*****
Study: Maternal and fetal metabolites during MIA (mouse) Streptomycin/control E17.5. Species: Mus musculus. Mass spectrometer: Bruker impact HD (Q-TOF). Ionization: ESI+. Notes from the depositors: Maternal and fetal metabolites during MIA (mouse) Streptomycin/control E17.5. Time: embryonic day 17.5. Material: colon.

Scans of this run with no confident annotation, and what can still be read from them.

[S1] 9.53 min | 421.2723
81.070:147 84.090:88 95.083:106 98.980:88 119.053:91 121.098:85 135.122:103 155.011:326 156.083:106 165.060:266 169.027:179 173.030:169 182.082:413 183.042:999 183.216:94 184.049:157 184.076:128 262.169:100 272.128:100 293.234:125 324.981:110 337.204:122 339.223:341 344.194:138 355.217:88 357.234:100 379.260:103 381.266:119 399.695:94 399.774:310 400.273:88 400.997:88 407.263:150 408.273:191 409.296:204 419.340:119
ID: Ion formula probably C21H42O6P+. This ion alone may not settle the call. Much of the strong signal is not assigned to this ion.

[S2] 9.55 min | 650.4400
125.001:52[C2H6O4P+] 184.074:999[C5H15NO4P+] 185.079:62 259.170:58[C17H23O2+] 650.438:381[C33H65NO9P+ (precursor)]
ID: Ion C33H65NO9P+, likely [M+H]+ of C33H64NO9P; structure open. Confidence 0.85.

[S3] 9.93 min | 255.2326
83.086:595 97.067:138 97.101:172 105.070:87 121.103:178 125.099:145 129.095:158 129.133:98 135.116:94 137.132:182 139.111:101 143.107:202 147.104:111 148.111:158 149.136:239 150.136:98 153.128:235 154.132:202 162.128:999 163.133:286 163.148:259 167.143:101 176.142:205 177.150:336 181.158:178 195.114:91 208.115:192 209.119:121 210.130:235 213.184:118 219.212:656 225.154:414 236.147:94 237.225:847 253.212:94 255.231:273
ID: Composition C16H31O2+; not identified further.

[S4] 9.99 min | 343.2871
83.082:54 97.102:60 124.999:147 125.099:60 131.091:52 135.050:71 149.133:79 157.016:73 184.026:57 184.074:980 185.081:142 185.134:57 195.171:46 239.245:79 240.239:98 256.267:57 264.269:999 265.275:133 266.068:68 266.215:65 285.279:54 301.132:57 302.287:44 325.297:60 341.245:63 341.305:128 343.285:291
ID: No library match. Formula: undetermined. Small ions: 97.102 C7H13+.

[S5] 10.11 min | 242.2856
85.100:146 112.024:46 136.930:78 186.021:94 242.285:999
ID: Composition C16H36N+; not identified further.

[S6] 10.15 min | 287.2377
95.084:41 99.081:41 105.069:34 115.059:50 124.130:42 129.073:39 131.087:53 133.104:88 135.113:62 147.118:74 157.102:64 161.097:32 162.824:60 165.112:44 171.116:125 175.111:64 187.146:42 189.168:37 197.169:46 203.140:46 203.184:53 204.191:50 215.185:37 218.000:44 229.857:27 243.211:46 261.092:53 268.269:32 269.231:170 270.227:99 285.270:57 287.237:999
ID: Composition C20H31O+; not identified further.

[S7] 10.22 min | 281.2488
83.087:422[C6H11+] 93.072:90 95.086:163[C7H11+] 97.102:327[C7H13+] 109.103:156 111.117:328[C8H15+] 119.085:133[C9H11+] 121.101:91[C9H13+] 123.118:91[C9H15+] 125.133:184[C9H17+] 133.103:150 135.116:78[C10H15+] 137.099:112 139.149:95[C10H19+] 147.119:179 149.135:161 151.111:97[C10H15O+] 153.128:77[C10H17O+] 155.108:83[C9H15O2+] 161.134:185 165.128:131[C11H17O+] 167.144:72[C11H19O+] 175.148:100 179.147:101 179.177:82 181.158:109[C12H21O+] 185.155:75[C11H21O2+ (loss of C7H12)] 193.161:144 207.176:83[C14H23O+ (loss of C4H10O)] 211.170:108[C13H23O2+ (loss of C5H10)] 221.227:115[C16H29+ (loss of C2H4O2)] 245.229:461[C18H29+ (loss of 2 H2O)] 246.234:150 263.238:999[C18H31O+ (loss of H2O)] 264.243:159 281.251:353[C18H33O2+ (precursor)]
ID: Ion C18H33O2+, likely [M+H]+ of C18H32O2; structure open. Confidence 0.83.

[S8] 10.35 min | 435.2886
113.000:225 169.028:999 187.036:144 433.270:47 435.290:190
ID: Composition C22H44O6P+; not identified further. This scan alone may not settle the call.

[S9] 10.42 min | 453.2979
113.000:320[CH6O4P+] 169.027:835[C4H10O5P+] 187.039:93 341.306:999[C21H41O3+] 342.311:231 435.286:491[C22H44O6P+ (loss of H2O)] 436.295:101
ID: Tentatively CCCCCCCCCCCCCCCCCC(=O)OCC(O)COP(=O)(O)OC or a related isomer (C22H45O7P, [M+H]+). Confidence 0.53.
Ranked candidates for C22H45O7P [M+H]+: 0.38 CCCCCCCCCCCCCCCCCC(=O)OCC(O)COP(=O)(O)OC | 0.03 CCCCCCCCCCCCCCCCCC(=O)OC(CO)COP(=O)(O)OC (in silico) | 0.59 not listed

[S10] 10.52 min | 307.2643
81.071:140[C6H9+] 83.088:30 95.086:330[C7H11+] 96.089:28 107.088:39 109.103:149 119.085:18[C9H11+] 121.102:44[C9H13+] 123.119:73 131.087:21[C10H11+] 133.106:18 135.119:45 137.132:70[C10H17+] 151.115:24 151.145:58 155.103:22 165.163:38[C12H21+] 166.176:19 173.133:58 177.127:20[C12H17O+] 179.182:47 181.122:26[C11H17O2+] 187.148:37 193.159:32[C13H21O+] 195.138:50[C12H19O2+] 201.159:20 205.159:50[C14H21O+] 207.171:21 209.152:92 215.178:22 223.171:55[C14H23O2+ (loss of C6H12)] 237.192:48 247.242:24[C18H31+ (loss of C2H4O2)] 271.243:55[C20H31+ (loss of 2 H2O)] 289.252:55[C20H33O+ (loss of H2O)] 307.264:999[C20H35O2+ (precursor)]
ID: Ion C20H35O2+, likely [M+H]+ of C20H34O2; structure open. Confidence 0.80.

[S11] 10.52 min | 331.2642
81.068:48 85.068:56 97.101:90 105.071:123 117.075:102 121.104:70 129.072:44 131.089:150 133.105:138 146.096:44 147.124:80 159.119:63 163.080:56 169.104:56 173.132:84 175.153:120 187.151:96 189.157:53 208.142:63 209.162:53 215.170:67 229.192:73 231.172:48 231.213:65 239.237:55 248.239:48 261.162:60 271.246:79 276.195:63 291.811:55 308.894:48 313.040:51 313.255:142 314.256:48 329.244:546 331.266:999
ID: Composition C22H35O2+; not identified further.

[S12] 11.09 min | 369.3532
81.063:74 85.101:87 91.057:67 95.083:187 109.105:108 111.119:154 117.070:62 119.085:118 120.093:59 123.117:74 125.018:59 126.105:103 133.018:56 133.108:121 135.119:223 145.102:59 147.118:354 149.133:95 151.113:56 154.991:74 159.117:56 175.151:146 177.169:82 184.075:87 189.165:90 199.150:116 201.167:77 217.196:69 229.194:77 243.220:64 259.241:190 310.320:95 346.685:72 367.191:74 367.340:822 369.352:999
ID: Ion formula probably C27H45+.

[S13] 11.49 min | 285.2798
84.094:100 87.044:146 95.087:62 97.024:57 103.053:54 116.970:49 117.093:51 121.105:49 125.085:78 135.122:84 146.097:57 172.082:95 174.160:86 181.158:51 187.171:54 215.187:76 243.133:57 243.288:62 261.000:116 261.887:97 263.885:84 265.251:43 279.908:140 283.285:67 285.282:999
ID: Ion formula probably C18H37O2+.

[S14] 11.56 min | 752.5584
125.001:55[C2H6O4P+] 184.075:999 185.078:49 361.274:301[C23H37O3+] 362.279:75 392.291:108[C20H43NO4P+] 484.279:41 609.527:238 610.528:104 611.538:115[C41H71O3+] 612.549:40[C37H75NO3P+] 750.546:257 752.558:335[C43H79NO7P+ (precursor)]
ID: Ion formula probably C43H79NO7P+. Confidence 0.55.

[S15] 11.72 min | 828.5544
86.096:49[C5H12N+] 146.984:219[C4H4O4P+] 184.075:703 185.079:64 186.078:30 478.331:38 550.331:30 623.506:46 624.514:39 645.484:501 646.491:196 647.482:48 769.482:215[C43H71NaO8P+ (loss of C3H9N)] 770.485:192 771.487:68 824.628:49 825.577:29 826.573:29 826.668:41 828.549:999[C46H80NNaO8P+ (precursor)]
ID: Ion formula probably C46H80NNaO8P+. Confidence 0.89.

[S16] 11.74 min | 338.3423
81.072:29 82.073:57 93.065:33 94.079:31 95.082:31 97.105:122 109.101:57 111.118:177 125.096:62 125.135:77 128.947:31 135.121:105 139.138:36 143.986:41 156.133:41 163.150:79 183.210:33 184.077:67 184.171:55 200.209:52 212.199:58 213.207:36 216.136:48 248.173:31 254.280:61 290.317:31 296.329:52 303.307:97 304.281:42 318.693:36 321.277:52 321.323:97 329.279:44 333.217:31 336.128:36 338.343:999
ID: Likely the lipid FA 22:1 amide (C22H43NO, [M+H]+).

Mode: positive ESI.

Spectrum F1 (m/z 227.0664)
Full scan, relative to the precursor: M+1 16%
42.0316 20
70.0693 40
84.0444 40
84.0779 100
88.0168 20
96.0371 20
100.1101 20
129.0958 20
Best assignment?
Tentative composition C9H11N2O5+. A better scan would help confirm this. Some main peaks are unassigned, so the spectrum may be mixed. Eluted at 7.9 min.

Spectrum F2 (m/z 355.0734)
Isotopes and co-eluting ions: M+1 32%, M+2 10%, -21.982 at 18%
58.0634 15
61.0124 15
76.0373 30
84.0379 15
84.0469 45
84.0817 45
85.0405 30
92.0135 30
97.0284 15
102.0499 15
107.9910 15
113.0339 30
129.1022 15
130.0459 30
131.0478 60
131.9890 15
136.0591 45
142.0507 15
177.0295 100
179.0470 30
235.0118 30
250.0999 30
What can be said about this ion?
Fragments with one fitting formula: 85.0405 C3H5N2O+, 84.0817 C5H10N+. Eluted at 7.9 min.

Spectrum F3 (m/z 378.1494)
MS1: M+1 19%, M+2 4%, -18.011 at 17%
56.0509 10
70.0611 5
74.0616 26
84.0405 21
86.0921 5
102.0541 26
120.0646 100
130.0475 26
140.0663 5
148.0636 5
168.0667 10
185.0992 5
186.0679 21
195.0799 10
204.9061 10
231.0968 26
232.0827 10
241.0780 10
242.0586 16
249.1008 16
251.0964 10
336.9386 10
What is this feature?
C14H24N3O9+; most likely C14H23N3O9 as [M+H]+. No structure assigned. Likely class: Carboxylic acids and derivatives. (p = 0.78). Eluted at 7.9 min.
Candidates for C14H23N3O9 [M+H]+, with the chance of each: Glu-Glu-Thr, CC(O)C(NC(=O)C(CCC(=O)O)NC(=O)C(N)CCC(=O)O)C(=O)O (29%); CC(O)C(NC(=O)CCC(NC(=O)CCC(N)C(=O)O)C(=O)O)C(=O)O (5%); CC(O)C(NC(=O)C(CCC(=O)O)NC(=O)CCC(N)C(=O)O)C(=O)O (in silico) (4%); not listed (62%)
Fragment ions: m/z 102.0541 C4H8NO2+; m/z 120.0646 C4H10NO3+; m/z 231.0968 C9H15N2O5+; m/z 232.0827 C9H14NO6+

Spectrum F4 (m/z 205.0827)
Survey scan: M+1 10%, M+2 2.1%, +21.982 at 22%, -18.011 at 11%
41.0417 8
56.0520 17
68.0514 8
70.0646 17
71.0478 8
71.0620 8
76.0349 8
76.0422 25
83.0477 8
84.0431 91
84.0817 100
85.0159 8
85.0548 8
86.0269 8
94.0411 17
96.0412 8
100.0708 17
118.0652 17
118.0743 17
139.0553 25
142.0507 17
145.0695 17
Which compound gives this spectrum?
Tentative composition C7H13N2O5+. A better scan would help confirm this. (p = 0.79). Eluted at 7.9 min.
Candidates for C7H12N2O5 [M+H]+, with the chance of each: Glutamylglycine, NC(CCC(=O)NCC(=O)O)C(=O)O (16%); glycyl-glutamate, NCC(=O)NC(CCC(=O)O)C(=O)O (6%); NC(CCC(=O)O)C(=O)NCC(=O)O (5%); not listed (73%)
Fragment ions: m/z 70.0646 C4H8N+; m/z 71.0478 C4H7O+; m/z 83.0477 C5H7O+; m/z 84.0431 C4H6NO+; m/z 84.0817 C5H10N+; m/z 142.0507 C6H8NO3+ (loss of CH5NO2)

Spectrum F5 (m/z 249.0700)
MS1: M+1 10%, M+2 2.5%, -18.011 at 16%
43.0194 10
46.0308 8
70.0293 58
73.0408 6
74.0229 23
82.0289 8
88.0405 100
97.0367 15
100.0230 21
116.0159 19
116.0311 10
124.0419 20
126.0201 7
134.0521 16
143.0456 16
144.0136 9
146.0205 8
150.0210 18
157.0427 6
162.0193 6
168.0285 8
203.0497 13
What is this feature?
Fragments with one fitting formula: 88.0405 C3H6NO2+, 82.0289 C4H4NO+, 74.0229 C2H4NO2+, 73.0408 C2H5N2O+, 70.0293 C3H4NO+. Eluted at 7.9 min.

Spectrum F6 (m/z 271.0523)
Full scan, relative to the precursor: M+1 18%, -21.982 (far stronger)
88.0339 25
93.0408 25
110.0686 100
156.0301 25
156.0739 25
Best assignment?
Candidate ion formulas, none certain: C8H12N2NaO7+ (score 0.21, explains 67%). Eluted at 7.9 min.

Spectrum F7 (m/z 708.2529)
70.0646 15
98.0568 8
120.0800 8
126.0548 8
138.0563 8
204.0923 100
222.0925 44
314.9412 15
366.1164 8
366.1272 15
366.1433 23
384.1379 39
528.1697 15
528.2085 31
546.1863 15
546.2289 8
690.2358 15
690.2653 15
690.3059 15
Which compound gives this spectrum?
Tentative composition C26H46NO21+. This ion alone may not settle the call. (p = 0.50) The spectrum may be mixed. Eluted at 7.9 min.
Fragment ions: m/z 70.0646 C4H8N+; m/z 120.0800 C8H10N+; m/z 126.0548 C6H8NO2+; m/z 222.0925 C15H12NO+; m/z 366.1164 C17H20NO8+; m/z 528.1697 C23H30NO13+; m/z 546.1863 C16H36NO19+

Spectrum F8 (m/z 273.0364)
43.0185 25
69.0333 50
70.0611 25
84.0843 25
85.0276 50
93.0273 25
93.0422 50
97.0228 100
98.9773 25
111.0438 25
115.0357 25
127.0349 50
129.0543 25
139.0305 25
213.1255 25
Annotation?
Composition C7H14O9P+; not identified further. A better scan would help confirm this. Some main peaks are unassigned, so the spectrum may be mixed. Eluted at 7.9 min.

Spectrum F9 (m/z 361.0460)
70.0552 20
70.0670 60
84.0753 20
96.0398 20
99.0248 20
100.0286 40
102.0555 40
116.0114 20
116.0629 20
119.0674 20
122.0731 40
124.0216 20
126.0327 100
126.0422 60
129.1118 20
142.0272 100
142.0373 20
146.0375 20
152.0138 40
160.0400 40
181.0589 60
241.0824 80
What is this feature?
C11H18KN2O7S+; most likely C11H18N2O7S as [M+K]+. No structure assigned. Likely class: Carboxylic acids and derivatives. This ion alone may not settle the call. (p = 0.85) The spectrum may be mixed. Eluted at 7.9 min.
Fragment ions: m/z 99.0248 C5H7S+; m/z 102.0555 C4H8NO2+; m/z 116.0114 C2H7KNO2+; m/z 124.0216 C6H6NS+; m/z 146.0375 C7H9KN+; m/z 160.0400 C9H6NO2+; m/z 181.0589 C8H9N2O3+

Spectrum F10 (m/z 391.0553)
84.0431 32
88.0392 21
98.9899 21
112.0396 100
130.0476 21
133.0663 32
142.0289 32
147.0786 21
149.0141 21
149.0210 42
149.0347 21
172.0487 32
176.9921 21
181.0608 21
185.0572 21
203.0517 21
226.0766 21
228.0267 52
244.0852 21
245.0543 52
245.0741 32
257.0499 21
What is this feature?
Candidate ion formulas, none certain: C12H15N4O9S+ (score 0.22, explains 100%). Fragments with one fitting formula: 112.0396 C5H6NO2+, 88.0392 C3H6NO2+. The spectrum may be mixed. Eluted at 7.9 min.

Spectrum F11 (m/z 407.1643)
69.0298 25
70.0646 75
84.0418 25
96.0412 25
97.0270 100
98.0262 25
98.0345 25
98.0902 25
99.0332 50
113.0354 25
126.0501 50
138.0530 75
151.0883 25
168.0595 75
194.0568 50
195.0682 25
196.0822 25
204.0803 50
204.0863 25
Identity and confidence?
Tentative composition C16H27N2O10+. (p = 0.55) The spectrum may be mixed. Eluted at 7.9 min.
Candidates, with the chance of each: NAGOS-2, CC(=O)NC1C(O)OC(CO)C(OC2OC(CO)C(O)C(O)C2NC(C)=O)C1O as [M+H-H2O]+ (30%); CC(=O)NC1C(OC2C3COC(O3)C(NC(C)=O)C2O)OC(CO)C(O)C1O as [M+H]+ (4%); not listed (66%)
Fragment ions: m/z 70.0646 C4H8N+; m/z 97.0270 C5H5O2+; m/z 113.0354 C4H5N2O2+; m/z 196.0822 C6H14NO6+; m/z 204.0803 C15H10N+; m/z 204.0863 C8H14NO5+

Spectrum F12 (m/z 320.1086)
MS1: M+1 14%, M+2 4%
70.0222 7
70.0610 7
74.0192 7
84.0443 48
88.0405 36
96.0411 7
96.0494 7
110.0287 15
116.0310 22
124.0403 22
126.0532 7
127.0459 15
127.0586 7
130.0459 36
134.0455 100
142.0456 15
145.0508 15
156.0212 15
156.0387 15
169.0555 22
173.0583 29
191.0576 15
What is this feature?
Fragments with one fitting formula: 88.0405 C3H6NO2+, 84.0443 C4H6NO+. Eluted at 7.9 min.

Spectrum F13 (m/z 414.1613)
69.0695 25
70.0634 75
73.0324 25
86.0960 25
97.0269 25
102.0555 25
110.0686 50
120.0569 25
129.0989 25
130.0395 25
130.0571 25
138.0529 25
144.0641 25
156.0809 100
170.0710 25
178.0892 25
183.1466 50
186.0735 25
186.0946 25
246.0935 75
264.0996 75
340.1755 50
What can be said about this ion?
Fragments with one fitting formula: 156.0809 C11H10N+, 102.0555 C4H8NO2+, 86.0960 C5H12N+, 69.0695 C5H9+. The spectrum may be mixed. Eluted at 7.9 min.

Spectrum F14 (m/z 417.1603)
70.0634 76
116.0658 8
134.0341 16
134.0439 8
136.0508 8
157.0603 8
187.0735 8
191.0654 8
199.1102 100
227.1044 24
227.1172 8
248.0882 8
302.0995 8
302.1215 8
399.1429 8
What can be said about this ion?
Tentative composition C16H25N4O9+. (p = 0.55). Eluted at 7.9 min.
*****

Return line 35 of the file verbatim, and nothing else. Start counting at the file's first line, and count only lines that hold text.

81.068:48 85.068:56 97.101:90 105.071:123 117.075:102 121.104:70 129.072:44 131.089:150 133.105:138 146.096:44 147.124:80 159.119:63 163.080:56 169.104:56 173.132:84 175.153:120 187.151:96 189.157:53 208.142:63 209.162:53 215.170:67 229.192:73 231.172:48 231.213:65 239.237:55 248.239:48 261.162:60 271.246:79 276.195:63 291.811:55 308.894:48 313.040:51 313.255:142 314.256:48 329.244:546 331.266:999